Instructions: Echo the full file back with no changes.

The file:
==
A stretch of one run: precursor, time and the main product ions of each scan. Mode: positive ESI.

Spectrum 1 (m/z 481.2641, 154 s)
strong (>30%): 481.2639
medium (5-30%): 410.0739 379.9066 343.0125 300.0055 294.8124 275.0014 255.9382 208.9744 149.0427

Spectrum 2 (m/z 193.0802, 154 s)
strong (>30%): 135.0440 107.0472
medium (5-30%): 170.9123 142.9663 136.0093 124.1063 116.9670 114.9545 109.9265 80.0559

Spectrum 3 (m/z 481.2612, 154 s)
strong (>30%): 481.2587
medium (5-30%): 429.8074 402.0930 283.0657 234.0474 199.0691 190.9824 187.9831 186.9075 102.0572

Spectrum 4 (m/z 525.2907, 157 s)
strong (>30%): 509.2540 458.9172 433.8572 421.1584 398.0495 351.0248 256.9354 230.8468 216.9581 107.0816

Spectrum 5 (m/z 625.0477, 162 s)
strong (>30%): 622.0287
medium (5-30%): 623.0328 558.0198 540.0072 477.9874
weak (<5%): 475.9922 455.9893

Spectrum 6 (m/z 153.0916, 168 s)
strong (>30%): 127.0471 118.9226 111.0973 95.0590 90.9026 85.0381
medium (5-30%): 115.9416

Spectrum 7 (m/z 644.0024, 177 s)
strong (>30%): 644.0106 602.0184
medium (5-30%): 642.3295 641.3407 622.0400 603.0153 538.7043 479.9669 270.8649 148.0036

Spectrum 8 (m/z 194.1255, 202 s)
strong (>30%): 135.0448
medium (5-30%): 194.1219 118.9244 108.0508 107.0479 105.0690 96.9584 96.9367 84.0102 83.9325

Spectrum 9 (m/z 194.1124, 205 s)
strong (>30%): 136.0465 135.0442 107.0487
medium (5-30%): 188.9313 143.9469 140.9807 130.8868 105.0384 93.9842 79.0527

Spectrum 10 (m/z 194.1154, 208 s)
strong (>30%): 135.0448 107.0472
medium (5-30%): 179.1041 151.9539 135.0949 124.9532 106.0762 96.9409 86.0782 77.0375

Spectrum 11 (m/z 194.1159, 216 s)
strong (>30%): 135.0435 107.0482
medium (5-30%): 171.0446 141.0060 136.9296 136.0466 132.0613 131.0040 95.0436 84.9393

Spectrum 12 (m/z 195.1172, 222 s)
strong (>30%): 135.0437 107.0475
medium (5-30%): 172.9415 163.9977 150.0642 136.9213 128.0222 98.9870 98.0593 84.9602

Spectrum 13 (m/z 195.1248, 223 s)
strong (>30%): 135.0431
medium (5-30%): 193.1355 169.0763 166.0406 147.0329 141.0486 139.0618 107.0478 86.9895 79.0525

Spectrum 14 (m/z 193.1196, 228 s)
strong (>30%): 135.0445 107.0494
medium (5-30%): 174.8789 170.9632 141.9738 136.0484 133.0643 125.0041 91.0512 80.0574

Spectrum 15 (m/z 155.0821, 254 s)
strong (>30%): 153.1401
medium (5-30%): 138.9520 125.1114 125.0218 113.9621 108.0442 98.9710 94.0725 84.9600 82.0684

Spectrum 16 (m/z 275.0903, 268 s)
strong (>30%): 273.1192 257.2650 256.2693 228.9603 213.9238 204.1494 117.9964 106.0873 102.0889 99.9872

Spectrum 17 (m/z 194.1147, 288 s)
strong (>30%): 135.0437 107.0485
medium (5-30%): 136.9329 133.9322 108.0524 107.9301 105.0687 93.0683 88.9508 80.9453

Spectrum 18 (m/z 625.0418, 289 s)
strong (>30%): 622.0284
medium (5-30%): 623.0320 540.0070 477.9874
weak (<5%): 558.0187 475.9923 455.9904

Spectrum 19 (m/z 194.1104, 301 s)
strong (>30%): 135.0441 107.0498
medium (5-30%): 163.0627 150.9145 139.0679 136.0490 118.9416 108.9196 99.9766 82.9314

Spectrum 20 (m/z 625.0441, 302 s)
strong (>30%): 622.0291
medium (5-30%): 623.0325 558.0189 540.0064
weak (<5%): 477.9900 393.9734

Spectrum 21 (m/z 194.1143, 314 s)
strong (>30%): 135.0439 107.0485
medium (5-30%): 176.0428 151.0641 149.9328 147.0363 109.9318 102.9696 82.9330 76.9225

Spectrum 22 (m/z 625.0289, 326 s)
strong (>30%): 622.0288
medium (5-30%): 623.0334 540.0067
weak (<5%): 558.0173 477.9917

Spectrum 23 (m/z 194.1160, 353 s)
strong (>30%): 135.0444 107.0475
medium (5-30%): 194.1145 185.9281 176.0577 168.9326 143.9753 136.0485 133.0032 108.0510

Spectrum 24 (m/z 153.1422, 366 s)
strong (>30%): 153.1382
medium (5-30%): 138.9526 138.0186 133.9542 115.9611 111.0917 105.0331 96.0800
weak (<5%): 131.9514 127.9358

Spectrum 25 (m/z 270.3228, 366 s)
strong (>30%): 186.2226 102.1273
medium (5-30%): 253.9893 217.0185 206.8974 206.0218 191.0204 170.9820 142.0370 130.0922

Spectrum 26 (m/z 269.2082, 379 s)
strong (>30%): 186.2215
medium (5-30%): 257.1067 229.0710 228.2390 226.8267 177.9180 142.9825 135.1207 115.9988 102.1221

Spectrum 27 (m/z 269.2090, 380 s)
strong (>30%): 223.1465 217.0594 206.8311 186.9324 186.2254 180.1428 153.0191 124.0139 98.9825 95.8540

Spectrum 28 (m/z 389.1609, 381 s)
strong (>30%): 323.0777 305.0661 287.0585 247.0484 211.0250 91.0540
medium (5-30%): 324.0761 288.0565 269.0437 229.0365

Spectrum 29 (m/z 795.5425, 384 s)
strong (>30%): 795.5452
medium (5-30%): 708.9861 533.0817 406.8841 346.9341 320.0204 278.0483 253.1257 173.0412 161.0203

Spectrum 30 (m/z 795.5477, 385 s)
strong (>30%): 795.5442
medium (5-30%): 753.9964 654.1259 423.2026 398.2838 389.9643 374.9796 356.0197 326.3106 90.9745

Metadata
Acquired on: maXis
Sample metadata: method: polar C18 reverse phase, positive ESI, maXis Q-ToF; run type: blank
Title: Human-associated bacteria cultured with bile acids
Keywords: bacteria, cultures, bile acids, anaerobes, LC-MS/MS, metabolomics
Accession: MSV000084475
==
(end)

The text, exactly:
A stretch of one run: precursor, time and the main product ions of each scan. Mode: positive ESI.

Spectrum 1 (m/z 481.2641, 154 s)
strong (>30%): 481.2639
medium (5-30%): 410.0739 379.9066 343.0125 300.0055 294.8124 275.0014 255.9382 208.9744 149.0427

Spectrum 2 (m/z 193.0802, 154 s)
strong (>30%): 135.0440 107.0472
medium (5-30%): 170.9123 142.9663 136.0093 124.1063 116.9670 114.9545 109.9265 80.0559

Spectrum 3 (m/z 481.2612, 154 s)
strong (>30%): 481.2587
medium (5-30%): 429.8074 402.0930 283.0657 234.0474 199.0691 190.9824 187.9831 186.9075 102.0572

Spectrum 4 (m/z 525.2907, 157 s)
strong (>30%): 509.2540 458.9172 433.8572 421.1584 398.0495 351.0248 256.9354 230.8468 216.9581 107.0816

Spectrum 5 (m/z 625.0477, 162 s)
strong (>30%): 622.0287
medium (5-30%): 623.0328 558.0198 540.0072 477.9874
weak (<5%): 475.9922 455.9893

Spectrum 6 (m/z 153.0916, 168 s)
strong (>30%): 127.0471 118.9226 111.0973 95.0590 90.9026 85.0381
medium (5-30%): 115.9416

Spectrum 7 (m/z 644.0024, 177 s)
strong (>30%): 644.0106 602.0184
medium (5-30%): 642.3295 641.3407 622.0400 603.0153 538.7043 479.9669 270.8649 148.0036

Spectrum 8 (m/z 194.1255, 202 s)
strong (>30%): 135.0448
medium (5-30%): 194.1219 118.9244 108.0508 107.0479 105.0690 96.9584 96.9367 84.0102 83.9325

Spectrum 9 (m/z 194.1124, 205 s)
strong (>30%): 136.0465 135.0442 107.0487
medium (5-30%): 188.9313 143.9469 140.9807 130.8868 105.0384 93.9842 79.0527

Spectrum 10 (m/z 194.1154, 208 s)
strong (>30%): 135.0448 107.0472
medium (5-30%): 179.1041 151.9539 135.0949 124.9532 106.0762 96.9409 86.0782 77.0375

Spectrum 11 (m/z 194.1159, 216 s)
strong (>30%): 135.0435 107.0482
medium (5-30%): 171.0446 141.0060 136.9296 136.0466 132.0613 131.0040 95.0436 84.9393

Spectrum 12 (m/z 195.1172, 222 s)
strong (>30%): 135.0437 107.0475
medium (5-30%): 172.9415 163.9977 150.0642 136.9213 128.0222 98.9870 98.0593 84.9602

Spectrum 13 (m/z 195.1248, 223 s)
strong (>30%): 135.0431
medium (5-30%): 193.1355 169.0763 166.0406 147.0329 141.0486 139.0618 107.0478 86.9895 79.0525

Spectrum 14 (m/z 193.1196, 228 s)
strong (>30%): 135.0445 107.0494
medium (5-30%): 174.8789 170.9632 141.9738 136.0484 133.0643 125.0041 91.0512 80.0574

Spectrum 15 (m/z 155.0821, 254 s)
strong (>30%): 153.1401
medium (5-30%): 138.9520 125.1114 125.0218 113.9621 108.0442 98.9710 94.0725 84.9600 82.0684

Spectrum 16 (m/z 275.0903, 268 s)
strong (>30%): 273.1192 257.2650 256.2693 228.9603 213.9238 204.1494 117.9964 106.0873 102.0889 99.9872

Spectrum 17 (m/z 194.1147, 288 s)
strong (>30%): 135.0437 107.0485
medium (5-30%): 136.9329 133.9322 108.0524 107.9301 105.0687 93.0683 88.9508 80.9453

Spectrum 18 (m/z 625.0418, 289 s)
strong (>30%): 622.0284
medium (5-30%): 623.0320 540.0070 477.9874
weak (<5%): 558.0187 475.9923 455.9904

Spectrum 19 (m/z 194.1104, 301 s)
strong (>30%): 135.0441 107.0498
medium (5-30%): 163.0627 150.9145 139.0679 136.0490 118.9416 108.9196 99.9766 82.9314

Spectrum 20 (m/z 625.0441, 302 s)
strong (>30%): 622.0291
medium (5-30%): 623.0325 558.0189 540.0064
weak (<5%): 477.9900 393.9734

Spectrum 21 (m/z 194.1143, 314 s)
strong (>30%): 135.0439 107.0485
medium (5-30%): 176.0428 151.0641 149.9328 147.0363 109.9318 102.9696 82.9330 76.9225

Spectrum 22 (m/z 625.0289, 326 s)
strong (>30%): 622.0288
medium (5-30%): 623.0334 540.0067
weak (<5%): 558.0173 477.9917

Spectrum 23 (m/z 194.1160, 353 s)
strong (>30%): 135.0444 107.0475
medium (5-30%): 194.1145 185.9281 176.0577 168.9326 143.9753 136.0485 133.0032 108.0510

Spectrum 24 (m/z 153.1422, 366 s)
strong (>30%): 153.1382
medium (5-30%): 138.9526 138.0186 133.9542 115.9611 111.0917 105.0331 96.0800
weak (<5%): 131.9514 127.9358

Spectrum 25 (m/z 270.3228, 366 s)
strong (>30%): 186.2226 102.1273
medium (5-30%): 253.9893 217.0185 206.8974 206.0218 191.0204 170.9820 142.0370 130.0922

Spectrum 26 (m/z 269.2082, 379 s)
strong (>30%): 186.2215
medium (5-30%): 257.1067 229.0710 228.2390 226.8267 177.9180 142.9825 135.1207 115.9988 102.1221

Spectrum 27 (m/z 269.2090, 380 s)
strong (>30%): 223.1465 217.0594 206.8311 186.9324 186.2254 180.1428 153.0191 124.0139 98.9825 95.8540

Spectrum 28 (m/z 389.1609, 381 s)
strong (>30%): 323.0777 305.0661 287.0585 247.0484 211.0250 91.0540
medium (5-30%): 324.0761 288.0565 269.0437 229.0365

Spectrum 29 (m/z 795.5425, 384 s)
strong (>30%): 795.5452
medium (5-30%): 708.9861 533.0817 406.8841 346.9341 320.0204 278.0483 253.1257 173.0412 161.0203

Spectrum 30 (m/z 795.5477, 385 s)
strong (>30%): 795.5442
medium (5-30%): 753.9964 654.1259 423.2026 398.2838 389.9643 374.9796 356.0197 326.3106 90.9745

Metadata
Acquired on: maXis
Sample metadata: method: polar C18 reverse phase, positive ESI, maXis Q-ToF; run type: blank
Title: Human-associated bacteria cultured with bile acids
Keywords: bacteria, cultures, bile acids, anaerobes, LC-MS/MS, metabolomics
Accession: MSV000084475